Dark Souls taught the world how to ‘git gud’ and have fun with it


FromSoftware’s Dark Souls Remastered is out on Nintendo Switch today, and for gamers that never got the chance to play the original, now is the perfect time to dive in. Few titles can compare with the series’ elaborate boss battles, high difficulty curve, and fluid melee combat. It’s pretty entertaining to pass around the controller and let your friends play too, mostly for their inevitable frustration when “YOU DIED” flashes on screen. Picture that same feeling all over again but now in hand-held mode on Nintendo Switch in social settings on the go: bbqs, camping, roller coasters you name it. A whole new way to enjoy the title that has shaped the genre.

Dark Souls was revolutionary when it first came out in 2011. In the game, players venture through a fantastical open-world setting, collecting loot, attacking enemies, leveling up their character, and engaging in challenging boss battles along the way. The series is notorious for its incredibly high skill ceiling, and fans constantly encourage each other to “git gud” in order to finish the game. Of course, that’s easier said than done, and the game is notorious for frustrating YouTubers and Twitch streamers worldwide.

Dark Souls isn’t just difficult, it’s punishing. The game’s death system forces players to reach the same location where they died so they can collect their “humanity” and “souls” currency from their “bloodstain.” The bloodstain only lasts through the player’s following life, and if the player dies before reaching it, their dropped humanity and souls will vanish. As both resources are responsible for letting players level up, increase their weapon damage against enemies, or play against other users online, it’s imperative that players reach where they died on their last life, lest they hold themselves back.

While role-playing games like Mass Effect 1 and The Witcher 2 were praised for their immersive story and criticized for their relatively underwhelming combat mechanics, Dark Souls incentivized players to learn enemy attack patterns, make as few mistakes as possible, and stay focused. At the time, that turned heads. Bioware and CD Projekt wanted to make sure players weren’t frustrated with their RPGs. FromSoftware wanted you to die 100 times during a boss battle, and then 100 more times on the way to the next. Improving your capabilities is part of the game’s design; its frustratingly intense combat is the core mechanic keeping players motivated. There’s just nothing like killing that boss you’ve been working on for the past two hours.

Calling other video games “the Dark Souls of its genre” is a meme in its own right, but Dark Souls’ incredibly punishing mechanics, difficult boss battles, and frustrating game overs made the game stand out, and developers paid attention.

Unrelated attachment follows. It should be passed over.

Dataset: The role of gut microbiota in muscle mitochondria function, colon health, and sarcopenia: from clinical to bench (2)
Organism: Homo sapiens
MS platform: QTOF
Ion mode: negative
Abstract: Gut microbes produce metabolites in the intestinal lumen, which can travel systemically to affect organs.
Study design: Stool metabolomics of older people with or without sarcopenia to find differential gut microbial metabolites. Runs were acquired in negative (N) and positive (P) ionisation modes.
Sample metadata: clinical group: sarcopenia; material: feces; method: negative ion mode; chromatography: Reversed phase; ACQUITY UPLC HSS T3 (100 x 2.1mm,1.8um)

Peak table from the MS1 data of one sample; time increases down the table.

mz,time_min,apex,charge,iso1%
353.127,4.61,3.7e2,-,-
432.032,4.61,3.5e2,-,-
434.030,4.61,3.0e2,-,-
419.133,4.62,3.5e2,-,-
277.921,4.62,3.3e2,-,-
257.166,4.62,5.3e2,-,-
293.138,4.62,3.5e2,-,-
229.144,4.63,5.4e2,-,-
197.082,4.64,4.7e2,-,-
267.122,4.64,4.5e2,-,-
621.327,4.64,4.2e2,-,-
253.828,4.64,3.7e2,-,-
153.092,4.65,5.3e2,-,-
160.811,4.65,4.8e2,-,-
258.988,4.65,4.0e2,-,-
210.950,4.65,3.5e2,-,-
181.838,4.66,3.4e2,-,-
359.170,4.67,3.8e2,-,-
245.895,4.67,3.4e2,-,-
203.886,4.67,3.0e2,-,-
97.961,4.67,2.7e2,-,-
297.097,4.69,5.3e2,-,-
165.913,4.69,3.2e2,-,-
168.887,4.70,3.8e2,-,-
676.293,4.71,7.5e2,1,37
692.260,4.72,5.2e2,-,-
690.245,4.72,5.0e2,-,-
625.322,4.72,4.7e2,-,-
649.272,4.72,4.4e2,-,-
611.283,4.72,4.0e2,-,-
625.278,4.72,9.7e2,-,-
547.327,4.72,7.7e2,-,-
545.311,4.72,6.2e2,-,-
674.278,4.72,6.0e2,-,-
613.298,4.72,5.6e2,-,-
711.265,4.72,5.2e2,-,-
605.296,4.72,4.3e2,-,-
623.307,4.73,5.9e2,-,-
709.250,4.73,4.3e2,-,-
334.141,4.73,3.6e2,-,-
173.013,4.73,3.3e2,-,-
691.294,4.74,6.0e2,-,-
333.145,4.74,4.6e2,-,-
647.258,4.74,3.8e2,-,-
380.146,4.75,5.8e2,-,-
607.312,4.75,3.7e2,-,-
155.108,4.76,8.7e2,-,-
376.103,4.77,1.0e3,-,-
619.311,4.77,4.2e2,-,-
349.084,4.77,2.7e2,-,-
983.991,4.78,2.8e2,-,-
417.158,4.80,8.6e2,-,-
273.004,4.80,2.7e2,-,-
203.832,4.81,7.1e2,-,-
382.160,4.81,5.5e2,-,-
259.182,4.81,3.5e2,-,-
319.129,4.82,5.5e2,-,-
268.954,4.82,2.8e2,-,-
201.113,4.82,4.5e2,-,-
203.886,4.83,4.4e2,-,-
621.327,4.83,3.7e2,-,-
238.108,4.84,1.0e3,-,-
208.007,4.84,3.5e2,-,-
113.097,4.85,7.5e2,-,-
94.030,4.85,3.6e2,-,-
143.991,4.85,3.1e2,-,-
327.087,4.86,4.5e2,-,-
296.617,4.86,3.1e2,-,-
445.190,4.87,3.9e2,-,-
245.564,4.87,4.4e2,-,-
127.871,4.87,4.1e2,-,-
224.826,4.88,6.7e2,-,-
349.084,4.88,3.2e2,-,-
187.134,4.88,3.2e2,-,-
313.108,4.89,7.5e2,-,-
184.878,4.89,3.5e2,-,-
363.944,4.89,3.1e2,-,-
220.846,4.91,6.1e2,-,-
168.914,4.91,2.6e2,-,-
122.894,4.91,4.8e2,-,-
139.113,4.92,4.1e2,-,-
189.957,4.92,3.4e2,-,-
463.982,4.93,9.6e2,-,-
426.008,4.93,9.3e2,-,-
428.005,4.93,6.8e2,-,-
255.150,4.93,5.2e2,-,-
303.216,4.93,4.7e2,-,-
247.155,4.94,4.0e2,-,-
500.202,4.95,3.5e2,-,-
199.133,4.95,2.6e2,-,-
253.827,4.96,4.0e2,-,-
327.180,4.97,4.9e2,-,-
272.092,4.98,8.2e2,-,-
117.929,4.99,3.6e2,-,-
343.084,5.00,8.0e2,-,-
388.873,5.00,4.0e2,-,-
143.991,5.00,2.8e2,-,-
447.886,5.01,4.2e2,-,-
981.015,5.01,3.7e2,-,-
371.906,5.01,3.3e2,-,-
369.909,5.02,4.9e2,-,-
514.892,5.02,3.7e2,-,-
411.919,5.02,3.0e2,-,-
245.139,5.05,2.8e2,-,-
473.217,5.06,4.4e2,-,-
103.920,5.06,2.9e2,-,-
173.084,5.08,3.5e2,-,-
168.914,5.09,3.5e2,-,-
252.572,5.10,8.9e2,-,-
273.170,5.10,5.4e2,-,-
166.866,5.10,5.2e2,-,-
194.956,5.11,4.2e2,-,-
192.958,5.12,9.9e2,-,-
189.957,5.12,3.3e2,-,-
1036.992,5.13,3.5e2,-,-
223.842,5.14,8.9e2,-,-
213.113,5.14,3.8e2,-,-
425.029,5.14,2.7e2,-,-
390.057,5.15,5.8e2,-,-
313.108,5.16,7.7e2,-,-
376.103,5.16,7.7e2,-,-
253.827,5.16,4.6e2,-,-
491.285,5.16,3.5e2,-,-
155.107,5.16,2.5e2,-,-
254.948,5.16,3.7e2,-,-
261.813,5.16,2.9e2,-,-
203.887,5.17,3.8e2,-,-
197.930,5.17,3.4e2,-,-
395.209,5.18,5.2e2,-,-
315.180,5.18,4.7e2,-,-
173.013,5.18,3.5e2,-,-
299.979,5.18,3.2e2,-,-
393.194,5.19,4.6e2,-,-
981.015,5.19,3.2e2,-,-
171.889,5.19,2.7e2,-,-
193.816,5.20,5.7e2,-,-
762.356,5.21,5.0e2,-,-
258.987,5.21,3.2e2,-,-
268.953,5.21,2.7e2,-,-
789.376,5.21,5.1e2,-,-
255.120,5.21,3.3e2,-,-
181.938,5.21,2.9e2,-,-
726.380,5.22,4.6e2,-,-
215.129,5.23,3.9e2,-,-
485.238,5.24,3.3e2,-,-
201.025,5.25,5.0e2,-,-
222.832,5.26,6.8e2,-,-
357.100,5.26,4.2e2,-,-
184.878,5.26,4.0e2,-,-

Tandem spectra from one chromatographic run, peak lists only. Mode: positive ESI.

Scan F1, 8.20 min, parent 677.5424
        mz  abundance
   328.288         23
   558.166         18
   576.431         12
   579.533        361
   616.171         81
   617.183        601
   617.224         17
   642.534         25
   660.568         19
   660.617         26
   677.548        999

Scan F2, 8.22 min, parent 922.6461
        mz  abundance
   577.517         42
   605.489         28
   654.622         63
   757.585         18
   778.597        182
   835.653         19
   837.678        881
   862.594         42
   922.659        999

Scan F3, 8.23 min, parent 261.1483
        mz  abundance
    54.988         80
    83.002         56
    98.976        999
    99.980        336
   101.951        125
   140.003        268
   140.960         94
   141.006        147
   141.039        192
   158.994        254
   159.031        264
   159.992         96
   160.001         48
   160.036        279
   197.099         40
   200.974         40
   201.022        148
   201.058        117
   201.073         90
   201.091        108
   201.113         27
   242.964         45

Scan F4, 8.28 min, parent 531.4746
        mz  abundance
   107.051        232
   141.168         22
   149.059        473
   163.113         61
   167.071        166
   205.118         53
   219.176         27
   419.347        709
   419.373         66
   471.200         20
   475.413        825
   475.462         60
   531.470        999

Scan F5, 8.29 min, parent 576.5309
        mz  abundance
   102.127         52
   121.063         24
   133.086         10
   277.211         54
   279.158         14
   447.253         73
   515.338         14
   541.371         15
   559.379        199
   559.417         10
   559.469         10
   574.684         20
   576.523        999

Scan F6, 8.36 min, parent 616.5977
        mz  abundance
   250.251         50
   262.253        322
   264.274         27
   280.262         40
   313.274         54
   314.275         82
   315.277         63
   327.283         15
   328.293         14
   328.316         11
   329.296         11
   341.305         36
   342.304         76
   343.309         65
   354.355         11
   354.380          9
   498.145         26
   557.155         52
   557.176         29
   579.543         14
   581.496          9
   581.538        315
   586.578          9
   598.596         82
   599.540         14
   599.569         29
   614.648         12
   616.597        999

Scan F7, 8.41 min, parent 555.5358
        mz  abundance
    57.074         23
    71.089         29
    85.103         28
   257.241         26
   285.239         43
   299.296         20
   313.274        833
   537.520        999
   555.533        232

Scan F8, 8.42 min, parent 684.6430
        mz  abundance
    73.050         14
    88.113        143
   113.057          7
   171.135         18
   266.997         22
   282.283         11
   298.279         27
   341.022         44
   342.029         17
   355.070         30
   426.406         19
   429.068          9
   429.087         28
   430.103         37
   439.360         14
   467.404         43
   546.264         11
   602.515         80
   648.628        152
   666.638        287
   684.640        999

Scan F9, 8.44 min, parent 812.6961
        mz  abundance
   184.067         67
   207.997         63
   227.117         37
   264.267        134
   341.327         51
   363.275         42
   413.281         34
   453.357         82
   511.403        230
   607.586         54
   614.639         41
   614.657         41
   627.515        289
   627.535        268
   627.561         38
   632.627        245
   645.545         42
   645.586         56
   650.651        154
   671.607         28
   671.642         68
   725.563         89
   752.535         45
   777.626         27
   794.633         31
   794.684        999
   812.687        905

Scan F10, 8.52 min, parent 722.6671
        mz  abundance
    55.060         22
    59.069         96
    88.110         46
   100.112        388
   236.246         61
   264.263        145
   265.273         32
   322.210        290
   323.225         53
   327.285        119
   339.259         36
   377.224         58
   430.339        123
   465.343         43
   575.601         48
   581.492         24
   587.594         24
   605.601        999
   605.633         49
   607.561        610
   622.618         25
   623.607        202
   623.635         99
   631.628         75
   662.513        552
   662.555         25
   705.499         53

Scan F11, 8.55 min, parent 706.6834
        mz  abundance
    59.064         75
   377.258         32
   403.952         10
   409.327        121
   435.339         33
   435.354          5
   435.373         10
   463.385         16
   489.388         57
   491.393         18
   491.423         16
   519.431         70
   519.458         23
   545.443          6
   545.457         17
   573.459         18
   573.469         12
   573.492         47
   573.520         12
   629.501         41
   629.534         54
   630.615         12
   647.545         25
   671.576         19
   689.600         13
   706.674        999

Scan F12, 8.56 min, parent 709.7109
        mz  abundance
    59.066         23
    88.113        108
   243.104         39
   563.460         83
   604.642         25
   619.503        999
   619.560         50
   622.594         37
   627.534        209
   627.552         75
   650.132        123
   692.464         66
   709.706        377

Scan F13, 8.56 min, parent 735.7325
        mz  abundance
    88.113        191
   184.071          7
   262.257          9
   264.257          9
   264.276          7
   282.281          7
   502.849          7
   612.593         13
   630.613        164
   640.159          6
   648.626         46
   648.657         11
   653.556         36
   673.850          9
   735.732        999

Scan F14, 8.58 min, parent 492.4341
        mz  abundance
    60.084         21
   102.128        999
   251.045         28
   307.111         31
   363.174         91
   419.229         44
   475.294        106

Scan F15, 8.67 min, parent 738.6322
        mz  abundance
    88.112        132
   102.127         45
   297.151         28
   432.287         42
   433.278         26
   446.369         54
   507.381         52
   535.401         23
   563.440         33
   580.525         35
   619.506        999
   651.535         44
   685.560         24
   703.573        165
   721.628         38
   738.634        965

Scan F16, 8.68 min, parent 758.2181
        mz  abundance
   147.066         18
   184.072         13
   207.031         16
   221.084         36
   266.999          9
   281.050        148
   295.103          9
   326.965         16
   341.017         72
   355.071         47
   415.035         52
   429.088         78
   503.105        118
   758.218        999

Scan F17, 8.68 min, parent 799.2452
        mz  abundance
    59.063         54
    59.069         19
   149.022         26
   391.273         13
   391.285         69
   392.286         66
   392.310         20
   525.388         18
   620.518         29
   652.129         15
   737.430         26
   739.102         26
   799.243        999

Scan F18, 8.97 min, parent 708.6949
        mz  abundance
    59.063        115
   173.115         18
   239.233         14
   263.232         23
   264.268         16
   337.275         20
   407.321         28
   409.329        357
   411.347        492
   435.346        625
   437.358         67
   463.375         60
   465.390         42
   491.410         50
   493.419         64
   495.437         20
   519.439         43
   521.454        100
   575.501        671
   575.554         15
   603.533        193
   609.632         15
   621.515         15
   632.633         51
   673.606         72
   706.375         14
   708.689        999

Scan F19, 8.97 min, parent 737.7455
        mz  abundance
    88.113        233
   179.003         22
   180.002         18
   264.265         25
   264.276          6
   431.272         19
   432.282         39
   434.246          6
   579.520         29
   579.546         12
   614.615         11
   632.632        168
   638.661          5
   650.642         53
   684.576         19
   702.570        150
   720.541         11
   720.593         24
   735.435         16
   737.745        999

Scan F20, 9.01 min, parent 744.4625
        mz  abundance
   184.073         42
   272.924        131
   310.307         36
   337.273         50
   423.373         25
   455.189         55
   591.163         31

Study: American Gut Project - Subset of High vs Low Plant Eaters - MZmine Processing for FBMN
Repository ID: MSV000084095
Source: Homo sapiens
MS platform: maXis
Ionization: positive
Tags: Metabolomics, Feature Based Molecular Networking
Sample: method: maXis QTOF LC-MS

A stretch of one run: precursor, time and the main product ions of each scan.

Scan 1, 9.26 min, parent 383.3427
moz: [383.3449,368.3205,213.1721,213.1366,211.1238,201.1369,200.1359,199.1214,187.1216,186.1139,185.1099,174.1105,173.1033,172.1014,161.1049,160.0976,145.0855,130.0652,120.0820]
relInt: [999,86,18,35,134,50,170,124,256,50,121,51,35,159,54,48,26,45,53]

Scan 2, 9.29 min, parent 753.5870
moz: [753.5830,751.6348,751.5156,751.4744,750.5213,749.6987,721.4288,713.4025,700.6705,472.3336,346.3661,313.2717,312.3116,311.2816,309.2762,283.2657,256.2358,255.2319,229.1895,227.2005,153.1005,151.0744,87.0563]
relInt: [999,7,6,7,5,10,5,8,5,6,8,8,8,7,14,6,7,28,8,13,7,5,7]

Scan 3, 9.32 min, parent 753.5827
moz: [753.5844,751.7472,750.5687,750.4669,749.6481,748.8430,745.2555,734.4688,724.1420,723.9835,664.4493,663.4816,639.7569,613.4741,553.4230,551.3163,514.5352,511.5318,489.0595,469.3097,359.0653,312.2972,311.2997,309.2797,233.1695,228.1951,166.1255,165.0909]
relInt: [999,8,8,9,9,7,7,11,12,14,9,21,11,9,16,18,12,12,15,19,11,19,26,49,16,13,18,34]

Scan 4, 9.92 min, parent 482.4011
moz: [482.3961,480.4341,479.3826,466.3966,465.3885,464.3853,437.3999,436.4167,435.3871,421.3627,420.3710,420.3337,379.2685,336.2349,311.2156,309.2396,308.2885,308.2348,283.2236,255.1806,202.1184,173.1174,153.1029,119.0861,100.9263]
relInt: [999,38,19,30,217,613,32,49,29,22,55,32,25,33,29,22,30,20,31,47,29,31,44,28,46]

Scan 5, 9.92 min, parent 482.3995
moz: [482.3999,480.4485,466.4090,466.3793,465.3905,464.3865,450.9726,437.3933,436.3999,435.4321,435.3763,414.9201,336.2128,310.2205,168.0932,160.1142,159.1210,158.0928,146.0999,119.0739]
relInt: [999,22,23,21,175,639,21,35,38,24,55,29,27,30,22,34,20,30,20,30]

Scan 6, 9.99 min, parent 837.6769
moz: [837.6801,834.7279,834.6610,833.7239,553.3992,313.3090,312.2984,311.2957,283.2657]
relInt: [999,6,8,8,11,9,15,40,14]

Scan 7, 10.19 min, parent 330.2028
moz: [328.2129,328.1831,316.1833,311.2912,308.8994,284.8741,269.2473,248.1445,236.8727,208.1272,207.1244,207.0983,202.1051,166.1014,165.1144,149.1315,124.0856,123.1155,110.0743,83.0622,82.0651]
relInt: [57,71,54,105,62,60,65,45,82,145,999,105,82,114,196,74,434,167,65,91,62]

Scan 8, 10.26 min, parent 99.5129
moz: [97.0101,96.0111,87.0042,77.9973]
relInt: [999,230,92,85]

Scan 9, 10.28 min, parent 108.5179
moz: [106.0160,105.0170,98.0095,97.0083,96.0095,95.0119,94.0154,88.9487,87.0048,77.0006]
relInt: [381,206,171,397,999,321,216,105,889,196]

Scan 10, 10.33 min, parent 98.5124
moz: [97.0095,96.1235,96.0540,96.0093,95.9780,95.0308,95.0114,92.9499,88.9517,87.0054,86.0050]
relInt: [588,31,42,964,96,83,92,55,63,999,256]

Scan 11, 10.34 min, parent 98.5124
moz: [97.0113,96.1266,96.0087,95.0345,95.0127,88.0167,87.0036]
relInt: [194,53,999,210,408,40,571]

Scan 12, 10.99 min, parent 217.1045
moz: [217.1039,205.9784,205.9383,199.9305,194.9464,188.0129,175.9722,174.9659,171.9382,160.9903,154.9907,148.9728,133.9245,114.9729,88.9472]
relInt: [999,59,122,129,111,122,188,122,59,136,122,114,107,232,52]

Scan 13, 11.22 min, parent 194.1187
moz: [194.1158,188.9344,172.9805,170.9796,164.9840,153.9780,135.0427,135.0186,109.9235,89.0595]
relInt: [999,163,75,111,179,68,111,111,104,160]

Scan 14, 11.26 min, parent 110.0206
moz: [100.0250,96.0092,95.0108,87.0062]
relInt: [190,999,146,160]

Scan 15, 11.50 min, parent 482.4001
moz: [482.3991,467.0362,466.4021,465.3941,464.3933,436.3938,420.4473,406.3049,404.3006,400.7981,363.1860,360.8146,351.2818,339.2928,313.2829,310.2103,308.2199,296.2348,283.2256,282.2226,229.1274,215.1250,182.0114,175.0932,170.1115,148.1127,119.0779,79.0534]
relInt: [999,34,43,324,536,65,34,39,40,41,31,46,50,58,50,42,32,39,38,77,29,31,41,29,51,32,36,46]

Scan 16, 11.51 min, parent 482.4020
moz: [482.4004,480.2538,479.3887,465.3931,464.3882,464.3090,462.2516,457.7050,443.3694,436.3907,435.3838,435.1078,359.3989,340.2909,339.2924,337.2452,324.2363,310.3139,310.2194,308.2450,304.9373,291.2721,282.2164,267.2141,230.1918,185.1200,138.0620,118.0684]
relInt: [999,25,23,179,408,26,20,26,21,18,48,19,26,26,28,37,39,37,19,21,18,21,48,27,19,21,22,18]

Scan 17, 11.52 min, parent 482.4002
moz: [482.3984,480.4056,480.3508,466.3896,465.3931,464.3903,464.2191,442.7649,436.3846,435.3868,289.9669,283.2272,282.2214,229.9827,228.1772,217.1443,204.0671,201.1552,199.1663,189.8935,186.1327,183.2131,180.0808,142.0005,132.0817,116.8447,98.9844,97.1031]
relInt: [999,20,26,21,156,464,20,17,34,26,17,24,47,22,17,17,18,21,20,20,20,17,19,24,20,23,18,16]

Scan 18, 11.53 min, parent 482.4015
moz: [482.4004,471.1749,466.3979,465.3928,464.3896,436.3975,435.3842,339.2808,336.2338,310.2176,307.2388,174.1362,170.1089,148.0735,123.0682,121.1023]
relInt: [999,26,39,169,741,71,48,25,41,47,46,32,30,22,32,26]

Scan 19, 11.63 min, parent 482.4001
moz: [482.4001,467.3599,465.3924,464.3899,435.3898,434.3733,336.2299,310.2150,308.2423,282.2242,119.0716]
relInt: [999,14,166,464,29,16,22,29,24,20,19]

When Nintendo launched the Nintendo Switch, it debuted the console with The Legend of Zelda: Breath of the Wild. Instead of giving players a linear RPG, Breath of the Wild throws players into an open world filled with enemies to kill, loot to score, new regions to discover, and powerful bosses that require the player’s undivided attention. Link even has his own stamina wheel, which players have to carefully manage while reading enemy attack patterns, dodging incoming blows, and swinging their sword at just the right moment.

While Breath of the Wild is certainly much more forgiving than any FromSoftware game in recent memory, Nintendo distilled Dark Souls’ open-world exploration and trial-by-error combat system into an action-adventure RPG, and Breath of the Wild remains one of the most popular Nintendo Switch games in the console’s short history as a result.

Then there’s Dark Souls’ most obvious influence on the gaming industry: its difficult-to-learn, rewarding-to-master approach to boss battles and enemy duals. 2D shoot-’em-up platformer Cuphead embraces that approach by forcing players to study bosses’ attack patterns and figure out how to land shots, even if that means dying dozens of times. The Binding of Isaac, on the other hand, sends players into an atmospheric dungeon crawl where they must safeguard their health against fantastical enemies that move and attack in erratic ways.

Like Dark Souls, both games have high skill ceilings that are difficult to overcome. But players pride themselves on sinking hour after hour into Cuphead and The Binding of Isaac’s easy-to-learn, difficult-to-master gameplay because they want to “git gud,” just like Dark Souls.

Even multiplayer games feel Dark Souls’ influence. In the online MMO Fallout 76, Bethesda’s Todd Howard wants to “turn the assholes into interesting content” and let players hunt down “wanted murderers” for a bounty. Of course, Fallout 76’s system isn’t all that different from Dark Souls’ multiplayer features. In the latter, players can invade other users for a reward, and if the invaded player dies, they can write their attacker’s name into the Book of the Guilty. The invader then joins a bounty list for the Blades of the Darkmoon, where the covenant’s members can hunt down and kill the Book of the Guilty’s “sinners” for their own prize. Just like Dark Souls, Fallout 76 embraces a death-by-karma design that gives players an incentive to attack each other, making PvP combat all the more challenging.

These days, FromSoftware has gradually left the Dark Souls series for its upcoming action-adventure title Sekiro: Shadows Die Twice. But for many fans, the Souls saga lives on through games like The Binding of Isaac, Cuphead, and even Fallout. When it comes to the most influential titles on the Nintendo Switch, Dark Souls Remastered is a great addition.